The Impact of Federal Life Science Funding on University R&D

Federal funding for academic research, especially in the life sciences, has risen rapidly over the last decade.  In 2009, federally financed academic R&D expenditures totaled over $31 billion, with over $18 billion spent on life sciences research. The American Recovery and Reinvestment Act of 2009 (ARRA) provided an additional $8.2 billion in federal resources to fund life science research at universities and other academic centers. Proponents of federal research funding often justify this level of public expenditure by noting that publicly-funded biomedical research generates knowledge that can be used to prevent and treat diseases, and also expands the scientific workforce. Under ARRA, increases in federal funding for extramural biomedical research are further justified as a means to speed up economic recovery, by increasing employment and overall spending at universities receiving this funding, and ultimately supporting the industries that provide goods and services to the university community. This research aims to evaluate whether these potential benefits of federal funding are realized in practice. In particular, the research uses multivariate regression models and several years of data from U.S. universities and their local economies to examine the potential benefits of federal life science R&D funding. It first examines the impact of federal funding on R&D spending at US universities. If federal funding were the sole source of R&D funding at universities, a $1 increase in federal funding would increase total university R&D spending by exactly $1. However, universities rely on various public and private funding sources outside the federal government. As a result, federal funding could have “crowd-in” effects by encouraging higher levels of non-federal investment in academic R&D, or it could have a “crowd-out” effect, discouraging funding from other sources.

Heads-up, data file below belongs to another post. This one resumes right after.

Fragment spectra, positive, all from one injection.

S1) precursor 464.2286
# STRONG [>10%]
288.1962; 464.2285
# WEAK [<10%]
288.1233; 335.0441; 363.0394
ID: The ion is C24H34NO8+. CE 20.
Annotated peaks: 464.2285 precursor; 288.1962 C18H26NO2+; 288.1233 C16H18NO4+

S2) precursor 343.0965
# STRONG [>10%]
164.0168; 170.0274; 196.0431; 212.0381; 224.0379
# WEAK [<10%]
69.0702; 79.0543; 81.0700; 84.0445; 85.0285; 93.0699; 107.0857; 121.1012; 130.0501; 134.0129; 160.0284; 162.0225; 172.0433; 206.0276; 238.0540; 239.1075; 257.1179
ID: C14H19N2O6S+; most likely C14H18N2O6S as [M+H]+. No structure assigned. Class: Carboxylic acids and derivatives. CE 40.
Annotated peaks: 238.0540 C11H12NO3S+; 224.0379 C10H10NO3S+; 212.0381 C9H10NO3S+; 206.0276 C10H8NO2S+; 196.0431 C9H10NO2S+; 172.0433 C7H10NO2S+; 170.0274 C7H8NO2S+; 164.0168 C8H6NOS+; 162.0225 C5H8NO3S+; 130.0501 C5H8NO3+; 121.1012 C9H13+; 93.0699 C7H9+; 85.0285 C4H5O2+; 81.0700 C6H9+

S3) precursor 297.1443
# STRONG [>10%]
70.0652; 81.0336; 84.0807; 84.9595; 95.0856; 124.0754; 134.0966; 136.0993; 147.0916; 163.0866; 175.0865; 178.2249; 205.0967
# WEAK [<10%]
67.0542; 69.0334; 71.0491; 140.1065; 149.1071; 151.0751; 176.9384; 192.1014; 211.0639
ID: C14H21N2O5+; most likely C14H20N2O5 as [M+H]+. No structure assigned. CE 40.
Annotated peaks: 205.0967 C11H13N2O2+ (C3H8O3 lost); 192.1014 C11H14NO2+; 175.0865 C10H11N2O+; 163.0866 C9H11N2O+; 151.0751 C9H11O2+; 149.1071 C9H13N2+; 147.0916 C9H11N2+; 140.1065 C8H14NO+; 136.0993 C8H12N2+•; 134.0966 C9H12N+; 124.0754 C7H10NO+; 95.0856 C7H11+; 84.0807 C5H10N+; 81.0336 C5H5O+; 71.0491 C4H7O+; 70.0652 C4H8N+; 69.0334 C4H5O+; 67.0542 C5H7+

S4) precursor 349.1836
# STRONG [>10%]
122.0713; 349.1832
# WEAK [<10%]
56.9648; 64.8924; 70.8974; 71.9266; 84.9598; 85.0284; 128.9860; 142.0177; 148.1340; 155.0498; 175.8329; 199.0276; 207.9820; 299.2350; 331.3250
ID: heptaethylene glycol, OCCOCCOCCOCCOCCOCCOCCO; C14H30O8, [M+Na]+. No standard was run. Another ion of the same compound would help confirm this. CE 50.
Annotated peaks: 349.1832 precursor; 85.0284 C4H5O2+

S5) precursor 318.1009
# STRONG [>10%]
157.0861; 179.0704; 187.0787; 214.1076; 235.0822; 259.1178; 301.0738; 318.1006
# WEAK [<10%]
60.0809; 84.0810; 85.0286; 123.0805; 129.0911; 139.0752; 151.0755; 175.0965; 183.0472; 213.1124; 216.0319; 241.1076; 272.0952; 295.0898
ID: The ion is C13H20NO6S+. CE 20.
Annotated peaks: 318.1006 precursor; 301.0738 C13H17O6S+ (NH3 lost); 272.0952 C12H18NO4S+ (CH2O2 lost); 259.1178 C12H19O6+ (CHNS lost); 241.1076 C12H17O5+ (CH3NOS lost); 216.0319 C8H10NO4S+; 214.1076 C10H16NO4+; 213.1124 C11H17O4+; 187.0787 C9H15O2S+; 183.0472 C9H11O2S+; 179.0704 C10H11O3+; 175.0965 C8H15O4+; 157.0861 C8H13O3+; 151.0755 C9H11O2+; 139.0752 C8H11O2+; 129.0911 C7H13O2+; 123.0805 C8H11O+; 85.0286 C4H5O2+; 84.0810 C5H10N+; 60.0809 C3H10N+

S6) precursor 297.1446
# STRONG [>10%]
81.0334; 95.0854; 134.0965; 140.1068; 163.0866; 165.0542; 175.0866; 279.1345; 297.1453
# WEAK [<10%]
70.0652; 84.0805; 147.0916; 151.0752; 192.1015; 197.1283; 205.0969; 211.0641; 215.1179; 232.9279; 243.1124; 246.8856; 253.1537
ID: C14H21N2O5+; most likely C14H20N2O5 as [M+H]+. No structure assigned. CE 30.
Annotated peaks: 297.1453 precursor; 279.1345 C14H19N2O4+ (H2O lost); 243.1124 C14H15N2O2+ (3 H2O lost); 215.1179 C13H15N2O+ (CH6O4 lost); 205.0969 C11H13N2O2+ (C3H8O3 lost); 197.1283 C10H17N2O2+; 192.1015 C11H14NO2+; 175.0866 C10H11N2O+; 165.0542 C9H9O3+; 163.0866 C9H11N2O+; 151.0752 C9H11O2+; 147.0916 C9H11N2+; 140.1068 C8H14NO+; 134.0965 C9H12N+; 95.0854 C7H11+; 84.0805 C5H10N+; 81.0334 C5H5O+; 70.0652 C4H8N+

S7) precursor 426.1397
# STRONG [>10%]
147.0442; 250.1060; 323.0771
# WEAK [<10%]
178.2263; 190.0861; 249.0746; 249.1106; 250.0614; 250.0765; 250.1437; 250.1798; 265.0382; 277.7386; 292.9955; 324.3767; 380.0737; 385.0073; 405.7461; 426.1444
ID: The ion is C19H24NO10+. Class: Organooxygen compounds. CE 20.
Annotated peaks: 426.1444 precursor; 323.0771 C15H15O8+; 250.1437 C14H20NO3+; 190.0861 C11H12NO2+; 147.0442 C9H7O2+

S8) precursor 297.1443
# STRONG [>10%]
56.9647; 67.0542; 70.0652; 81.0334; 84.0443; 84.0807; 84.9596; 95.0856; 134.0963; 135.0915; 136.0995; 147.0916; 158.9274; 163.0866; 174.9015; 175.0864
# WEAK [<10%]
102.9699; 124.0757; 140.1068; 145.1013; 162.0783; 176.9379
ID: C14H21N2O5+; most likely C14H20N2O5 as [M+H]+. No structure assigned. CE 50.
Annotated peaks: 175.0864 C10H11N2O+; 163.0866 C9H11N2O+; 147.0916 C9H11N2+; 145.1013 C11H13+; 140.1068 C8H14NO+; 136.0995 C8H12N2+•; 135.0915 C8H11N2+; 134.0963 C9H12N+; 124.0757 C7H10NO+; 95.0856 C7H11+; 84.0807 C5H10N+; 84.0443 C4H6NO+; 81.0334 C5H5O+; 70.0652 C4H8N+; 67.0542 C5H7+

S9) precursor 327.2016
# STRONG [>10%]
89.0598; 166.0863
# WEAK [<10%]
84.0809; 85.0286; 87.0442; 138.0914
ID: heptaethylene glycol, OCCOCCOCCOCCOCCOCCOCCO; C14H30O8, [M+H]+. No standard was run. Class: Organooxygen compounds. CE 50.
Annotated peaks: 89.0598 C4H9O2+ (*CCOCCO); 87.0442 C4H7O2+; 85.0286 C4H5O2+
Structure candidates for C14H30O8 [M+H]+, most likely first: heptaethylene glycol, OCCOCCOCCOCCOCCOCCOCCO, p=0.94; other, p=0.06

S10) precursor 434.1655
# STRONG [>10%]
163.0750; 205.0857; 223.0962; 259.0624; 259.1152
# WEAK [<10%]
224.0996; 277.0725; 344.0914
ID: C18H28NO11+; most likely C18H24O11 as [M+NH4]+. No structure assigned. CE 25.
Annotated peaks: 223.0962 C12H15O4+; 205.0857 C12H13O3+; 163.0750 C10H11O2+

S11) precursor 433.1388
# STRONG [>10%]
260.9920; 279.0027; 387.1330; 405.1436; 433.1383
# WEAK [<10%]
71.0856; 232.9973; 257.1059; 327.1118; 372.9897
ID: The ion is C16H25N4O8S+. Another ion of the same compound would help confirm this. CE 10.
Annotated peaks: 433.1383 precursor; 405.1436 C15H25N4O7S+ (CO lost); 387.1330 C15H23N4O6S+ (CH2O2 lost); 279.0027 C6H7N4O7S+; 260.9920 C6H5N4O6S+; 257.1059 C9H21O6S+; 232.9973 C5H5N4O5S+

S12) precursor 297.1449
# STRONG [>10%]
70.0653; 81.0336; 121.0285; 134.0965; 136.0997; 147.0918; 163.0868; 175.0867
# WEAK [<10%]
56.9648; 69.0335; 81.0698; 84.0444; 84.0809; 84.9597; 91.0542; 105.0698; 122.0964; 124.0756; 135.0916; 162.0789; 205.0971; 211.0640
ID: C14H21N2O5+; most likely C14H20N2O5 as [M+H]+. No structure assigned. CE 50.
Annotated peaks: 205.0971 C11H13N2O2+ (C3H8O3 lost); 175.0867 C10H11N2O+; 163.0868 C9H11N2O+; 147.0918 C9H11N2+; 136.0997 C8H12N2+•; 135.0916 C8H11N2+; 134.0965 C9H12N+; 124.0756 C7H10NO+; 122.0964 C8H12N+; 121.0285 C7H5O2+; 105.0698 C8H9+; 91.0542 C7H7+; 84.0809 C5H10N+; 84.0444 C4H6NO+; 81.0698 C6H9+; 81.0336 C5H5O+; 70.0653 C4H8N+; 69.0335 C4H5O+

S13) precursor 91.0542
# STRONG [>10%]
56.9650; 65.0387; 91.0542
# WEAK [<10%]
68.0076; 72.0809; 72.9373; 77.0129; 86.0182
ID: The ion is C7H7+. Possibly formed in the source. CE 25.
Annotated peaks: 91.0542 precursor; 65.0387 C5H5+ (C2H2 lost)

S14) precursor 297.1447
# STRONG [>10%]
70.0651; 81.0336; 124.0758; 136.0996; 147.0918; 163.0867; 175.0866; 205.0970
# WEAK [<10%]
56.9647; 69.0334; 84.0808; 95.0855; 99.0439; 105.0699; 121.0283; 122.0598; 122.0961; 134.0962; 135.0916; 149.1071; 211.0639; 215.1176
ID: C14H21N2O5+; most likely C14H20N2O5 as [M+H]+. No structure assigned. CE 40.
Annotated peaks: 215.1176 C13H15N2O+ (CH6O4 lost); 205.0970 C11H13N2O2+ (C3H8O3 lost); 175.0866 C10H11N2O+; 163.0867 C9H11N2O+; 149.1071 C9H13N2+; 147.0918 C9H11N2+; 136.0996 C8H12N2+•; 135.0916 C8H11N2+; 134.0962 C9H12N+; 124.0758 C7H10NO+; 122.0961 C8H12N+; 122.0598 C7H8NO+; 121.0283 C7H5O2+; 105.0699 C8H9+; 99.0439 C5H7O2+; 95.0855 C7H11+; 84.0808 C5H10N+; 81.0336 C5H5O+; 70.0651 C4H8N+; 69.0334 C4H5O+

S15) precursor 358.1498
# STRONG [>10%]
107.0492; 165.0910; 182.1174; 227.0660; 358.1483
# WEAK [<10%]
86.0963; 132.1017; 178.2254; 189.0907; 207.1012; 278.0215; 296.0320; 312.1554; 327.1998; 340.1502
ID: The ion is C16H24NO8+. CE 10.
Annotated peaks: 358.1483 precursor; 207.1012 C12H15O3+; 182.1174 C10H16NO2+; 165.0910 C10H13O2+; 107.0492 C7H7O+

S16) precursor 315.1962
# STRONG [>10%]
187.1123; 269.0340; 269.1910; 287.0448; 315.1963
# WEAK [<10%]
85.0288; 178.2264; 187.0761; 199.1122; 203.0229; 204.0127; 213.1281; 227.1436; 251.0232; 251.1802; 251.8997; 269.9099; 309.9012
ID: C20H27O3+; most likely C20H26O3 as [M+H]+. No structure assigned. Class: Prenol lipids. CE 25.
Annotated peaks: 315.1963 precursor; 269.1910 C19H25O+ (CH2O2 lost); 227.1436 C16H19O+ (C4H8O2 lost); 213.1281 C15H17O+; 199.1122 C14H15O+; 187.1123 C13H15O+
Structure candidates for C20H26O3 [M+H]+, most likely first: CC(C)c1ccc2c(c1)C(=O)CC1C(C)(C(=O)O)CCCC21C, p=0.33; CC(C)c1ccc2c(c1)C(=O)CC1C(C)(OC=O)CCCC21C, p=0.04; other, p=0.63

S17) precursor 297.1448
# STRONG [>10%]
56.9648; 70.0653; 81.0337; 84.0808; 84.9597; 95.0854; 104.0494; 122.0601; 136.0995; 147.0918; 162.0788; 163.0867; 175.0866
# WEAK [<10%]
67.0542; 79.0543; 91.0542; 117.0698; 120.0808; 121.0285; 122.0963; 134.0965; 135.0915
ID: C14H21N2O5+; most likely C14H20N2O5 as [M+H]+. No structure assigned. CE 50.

Next, the research considers how impacts on academic R&D spending (if any) translate into impacts on production of knowledge.  Explicit knowledge production is measured in several ways: quantity and quality of academic publications, quantity and quality of patents, and alliances generated with industry (e.g., pharmaceutical licensing).  In addition, if federal funding for academic biomedical research is successful in expanding the scientific workforce, we should also see a relative increase in the university’s production of skilled graduates.  Finally, it estimates the impact of federal funding on employment and earnings at US universities and on the local economies in which these universities are located, to shed light on whether increased federal funding can speed up economic recovery.
Principal Investigator:    Margaret E. Blume-Kohout, PhD, Economics
Project Dates:                  09/15/2011 to 08/31/2012